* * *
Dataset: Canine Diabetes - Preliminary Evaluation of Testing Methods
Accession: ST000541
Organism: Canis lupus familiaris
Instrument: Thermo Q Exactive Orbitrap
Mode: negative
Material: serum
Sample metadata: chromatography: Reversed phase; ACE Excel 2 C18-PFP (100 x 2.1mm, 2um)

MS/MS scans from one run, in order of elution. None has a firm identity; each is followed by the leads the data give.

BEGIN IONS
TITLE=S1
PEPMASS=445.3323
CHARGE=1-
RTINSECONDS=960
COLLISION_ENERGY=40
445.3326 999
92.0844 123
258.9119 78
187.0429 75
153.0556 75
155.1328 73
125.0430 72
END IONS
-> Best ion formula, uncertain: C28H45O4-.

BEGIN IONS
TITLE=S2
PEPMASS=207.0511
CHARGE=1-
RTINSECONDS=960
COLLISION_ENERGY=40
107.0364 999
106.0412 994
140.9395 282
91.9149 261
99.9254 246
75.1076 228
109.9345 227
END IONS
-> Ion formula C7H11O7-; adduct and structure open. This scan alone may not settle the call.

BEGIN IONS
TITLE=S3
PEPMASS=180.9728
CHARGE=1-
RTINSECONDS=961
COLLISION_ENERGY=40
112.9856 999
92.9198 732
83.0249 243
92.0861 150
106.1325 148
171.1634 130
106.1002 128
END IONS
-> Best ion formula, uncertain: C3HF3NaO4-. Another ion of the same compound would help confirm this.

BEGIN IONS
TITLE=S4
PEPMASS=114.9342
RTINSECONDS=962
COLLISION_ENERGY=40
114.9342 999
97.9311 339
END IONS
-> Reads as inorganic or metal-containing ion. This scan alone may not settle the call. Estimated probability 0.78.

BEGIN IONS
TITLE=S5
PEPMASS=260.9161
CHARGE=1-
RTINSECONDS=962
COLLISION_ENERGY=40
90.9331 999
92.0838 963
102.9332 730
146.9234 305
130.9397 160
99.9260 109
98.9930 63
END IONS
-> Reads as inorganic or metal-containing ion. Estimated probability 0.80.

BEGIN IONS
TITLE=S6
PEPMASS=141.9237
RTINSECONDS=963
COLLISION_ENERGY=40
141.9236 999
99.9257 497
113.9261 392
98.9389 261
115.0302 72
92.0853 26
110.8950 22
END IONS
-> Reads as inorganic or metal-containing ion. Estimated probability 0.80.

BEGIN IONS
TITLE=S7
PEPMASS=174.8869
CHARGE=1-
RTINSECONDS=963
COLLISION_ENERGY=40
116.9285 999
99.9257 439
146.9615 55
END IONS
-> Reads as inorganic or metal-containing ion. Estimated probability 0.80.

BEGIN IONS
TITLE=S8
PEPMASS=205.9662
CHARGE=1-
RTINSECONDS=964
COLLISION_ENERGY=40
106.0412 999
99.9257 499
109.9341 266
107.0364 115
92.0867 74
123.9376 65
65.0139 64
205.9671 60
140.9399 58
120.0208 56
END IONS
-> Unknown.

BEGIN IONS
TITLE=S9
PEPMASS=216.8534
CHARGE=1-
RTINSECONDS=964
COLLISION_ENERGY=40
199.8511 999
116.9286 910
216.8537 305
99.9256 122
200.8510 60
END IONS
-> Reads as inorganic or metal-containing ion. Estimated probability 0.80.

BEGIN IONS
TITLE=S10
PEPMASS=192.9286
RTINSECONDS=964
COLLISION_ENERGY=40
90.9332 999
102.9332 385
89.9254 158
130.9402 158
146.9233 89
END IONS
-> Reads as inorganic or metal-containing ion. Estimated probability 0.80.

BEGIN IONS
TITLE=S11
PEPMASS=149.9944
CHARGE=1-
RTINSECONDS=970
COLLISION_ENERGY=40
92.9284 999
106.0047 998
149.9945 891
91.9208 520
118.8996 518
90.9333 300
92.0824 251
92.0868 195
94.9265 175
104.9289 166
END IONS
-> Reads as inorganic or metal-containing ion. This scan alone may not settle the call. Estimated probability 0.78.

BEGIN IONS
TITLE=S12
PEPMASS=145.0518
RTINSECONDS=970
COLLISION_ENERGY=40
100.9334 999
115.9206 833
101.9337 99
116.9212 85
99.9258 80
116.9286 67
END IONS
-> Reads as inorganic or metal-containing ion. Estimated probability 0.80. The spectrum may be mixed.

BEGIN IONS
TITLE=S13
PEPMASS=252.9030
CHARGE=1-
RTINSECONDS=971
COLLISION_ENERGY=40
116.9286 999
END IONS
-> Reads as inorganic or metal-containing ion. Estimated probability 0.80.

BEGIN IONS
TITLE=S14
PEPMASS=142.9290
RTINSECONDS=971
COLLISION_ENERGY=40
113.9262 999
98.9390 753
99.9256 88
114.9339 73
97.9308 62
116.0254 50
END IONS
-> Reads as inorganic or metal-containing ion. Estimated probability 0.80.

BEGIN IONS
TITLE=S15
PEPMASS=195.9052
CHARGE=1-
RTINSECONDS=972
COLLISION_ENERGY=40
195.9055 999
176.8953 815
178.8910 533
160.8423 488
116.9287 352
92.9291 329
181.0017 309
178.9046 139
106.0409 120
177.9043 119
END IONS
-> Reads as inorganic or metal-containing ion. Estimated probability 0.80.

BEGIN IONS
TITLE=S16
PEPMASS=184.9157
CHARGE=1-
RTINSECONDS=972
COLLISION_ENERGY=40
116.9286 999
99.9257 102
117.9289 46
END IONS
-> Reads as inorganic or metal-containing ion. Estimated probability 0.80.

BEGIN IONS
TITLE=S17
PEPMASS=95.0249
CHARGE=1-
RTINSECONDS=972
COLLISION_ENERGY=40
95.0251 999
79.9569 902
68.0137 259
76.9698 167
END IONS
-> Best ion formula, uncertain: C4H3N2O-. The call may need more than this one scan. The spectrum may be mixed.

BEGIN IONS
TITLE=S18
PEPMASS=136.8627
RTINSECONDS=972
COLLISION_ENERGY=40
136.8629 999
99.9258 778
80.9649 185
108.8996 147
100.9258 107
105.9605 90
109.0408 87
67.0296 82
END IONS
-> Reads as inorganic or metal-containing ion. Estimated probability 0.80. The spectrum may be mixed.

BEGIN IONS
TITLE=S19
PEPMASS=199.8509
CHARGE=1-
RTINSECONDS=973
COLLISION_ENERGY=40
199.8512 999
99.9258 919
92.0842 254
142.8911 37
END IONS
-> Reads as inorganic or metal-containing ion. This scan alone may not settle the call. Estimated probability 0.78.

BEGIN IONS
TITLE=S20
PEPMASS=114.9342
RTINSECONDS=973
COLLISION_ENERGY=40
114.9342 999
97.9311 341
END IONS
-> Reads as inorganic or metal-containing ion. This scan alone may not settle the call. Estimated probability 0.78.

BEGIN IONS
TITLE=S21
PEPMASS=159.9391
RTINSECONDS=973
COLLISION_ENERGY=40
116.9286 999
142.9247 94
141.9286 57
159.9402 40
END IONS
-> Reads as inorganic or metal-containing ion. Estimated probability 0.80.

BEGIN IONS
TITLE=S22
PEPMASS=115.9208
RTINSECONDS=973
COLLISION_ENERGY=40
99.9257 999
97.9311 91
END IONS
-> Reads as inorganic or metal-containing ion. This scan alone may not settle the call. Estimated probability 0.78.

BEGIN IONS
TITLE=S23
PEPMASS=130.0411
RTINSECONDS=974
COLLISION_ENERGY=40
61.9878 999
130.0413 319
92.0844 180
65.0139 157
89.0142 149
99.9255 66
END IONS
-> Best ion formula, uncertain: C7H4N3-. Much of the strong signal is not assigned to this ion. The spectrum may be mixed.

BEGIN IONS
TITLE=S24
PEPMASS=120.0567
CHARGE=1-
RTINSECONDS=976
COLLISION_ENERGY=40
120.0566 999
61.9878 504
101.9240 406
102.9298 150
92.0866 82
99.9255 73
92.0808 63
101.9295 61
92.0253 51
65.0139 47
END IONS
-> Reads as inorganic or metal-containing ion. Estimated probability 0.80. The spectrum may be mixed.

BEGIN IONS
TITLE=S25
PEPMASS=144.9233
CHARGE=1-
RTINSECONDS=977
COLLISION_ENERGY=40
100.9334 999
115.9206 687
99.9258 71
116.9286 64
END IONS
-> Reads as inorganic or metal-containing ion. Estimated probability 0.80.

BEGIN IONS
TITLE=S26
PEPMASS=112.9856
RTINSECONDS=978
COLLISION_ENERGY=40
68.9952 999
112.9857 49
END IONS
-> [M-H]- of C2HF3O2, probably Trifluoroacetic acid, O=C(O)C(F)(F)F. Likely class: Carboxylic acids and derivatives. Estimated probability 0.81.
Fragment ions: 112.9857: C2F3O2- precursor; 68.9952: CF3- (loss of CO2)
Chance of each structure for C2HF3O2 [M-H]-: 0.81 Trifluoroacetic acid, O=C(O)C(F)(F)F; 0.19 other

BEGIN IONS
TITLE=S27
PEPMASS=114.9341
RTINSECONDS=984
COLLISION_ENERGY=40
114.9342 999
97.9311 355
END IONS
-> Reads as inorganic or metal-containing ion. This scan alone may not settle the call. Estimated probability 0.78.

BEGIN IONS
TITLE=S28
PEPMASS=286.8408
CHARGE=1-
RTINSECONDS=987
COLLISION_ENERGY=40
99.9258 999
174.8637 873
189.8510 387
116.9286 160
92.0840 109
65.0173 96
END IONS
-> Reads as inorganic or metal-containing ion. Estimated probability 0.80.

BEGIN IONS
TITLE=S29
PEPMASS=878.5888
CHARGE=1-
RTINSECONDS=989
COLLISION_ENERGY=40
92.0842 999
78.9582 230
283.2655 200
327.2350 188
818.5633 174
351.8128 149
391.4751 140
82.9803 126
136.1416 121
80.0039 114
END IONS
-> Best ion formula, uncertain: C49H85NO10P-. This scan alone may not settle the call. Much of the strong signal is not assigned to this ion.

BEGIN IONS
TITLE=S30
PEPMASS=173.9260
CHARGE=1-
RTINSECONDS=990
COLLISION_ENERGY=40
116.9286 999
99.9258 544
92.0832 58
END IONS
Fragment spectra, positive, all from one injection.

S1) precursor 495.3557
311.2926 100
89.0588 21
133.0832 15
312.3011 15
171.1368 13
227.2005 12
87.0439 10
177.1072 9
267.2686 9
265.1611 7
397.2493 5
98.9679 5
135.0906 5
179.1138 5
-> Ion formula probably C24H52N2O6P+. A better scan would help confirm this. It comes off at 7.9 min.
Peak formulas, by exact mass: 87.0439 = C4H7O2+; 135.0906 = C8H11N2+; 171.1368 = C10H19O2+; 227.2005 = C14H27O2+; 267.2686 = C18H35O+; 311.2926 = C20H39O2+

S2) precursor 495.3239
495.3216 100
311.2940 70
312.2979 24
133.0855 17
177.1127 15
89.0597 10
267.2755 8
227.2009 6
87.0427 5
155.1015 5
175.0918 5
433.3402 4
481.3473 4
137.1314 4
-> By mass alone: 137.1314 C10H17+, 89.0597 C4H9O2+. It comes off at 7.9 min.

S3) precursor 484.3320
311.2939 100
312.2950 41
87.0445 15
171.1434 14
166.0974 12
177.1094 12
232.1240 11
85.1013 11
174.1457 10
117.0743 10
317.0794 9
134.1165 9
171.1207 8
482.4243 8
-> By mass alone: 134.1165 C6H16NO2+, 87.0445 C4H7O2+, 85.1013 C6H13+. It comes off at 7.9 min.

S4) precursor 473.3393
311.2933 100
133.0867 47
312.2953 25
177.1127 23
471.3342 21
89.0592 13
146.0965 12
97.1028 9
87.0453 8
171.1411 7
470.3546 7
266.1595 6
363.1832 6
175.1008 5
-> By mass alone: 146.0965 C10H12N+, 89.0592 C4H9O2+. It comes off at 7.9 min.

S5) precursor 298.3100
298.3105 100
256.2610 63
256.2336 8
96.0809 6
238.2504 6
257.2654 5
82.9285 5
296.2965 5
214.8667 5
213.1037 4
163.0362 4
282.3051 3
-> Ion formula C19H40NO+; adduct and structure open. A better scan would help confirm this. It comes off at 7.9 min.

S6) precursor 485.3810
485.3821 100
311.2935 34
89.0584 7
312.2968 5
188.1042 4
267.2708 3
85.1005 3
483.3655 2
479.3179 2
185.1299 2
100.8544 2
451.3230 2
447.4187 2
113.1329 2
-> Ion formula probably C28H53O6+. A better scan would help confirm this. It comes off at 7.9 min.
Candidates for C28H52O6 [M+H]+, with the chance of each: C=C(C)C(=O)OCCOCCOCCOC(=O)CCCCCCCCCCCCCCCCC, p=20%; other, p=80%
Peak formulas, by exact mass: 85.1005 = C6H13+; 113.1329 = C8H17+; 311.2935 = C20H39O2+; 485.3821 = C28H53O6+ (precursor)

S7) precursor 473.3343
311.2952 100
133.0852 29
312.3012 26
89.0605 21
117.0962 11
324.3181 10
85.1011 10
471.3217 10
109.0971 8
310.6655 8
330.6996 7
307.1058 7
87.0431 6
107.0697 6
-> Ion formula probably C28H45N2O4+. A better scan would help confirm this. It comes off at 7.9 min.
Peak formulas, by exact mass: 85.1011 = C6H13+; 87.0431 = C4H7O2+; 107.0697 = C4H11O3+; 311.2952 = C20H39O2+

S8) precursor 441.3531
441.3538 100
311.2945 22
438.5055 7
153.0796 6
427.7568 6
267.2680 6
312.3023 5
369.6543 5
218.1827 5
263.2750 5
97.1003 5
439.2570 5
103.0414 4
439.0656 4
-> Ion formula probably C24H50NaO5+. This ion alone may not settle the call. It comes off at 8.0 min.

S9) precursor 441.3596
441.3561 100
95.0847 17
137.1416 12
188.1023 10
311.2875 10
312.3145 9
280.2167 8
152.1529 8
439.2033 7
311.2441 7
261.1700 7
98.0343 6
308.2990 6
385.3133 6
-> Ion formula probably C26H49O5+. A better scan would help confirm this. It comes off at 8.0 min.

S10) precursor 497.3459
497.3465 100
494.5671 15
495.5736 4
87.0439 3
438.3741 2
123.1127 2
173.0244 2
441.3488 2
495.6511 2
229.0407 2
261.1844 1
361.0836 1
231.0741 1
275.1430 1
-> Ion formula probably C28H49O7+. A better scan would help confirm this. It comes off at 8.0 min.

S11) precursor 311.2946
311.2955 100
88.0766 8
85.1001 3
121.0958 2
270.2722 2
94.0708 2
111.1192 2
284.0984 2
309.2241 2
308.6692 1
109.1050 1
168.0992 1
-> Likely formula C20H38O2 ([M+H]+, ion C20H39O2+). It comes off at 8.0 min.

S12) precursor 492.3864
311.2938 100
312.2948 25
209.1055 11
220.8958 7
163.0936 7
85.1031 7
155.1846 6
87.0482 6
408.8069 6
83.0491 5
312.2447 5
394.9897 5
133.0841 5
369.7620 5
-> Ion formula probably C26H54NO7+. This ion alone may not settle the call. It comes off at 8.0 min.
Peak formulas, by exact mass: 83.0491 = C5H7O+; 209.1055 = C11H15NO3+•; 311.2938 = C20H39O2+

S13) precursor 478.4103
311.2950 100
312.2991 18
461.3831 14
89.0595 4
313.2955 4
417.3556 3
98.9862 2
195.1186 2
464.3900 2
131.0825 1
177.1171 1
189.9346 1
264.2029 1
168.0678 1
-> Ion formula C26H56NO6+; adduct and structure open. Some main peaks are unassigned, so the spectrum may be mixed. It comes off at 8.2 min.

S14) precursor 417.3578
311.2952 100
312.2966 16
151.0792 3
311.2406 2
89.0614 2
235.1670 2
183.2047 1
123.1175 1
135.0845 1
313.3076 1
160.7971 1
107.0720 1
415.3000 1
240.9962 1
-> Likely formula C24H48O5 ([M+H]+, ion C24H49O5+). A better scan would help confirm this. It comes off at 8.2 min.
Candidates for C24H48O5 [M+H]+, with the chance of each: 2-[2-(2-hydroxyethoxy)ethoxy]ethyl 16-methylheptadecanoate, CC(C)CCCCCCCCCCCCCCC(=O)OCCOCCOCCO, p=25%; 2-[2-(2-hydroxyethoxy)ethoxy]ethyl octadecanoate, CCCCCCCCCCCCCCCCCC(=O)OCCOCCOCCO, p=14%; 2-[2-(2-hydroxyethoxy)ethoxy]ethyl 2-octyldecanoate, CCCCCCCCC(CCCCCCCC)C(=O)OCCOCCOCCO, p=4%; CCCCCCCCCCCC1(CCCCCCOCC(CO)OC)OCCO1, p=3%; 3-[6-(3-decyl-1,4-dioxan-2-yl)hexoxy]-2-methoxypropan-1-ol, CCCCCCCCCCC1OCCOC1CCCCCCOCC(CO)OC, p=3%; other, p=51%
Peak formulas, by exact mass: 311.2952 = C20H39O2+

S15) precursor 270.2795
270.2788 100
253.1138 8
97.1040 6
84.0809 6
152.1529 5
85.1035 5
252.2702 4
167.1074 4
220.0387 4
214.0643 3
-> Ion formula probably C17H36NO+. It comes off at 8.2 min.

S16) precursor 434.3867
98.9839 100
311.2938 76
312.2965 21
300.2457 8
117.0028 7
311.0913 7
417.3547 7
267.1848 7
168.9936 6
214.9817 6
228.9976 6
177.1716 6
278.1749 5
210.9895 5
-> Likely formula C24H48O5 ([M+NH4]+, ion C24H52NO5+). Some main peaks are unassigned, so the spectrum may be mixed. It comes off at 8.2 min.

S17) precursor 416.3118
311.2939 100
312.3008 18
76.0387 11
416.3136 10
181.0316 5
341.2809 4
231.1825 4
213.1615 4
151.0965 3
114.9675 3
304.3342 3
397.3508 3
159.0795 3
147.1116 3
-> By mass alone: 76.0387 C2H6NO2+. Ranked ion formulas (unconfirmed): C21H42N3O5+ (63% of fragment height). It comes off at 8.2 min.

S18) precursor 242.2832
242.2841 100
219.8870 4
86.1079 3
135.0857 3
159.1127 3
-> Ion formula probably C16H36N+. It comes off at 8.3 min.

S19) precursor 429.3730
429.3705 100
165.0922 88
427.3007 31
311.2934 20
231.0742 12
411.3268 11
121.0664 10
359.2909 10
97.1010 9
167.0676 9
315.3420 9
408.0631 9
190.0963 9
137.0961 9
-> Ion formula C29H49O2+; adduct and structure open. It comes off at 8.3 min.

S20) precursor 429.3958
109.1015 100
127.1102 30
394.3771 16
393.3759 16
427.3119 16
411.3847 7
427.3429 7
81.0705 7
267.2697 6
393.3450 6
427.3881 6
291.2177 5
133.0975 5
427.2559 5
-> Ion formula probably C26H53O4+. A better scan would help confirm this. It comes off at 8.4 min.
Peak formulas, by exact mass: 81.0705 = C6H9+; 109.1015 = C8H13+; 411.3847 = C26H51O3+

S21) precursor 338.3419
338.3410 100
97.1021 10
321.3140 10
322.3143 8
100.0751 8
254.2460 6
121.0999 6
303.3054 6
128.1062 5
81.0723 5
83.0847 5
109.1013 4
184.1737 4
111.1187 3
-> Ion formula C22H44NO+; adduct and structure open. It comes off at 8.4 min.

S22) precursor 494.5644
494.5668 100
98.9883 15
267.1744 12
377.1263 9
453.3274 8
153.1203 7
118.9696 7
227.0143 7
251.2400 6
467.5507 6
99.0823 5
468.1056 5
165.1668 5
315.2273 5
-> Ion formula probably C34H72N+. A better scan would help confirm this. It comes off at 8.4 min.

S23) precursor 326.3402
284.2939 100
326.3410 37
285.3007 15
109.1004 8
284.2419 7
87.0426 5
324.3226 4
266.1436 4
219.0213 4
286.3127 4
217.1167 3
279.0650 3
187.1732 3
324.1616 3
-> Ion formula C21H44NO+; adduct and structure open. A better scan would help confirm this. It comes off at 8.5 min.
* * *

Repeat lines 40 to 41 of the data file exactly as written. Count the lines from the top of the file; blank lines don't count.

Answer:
TITLE=S3
PEPMASS=180.9728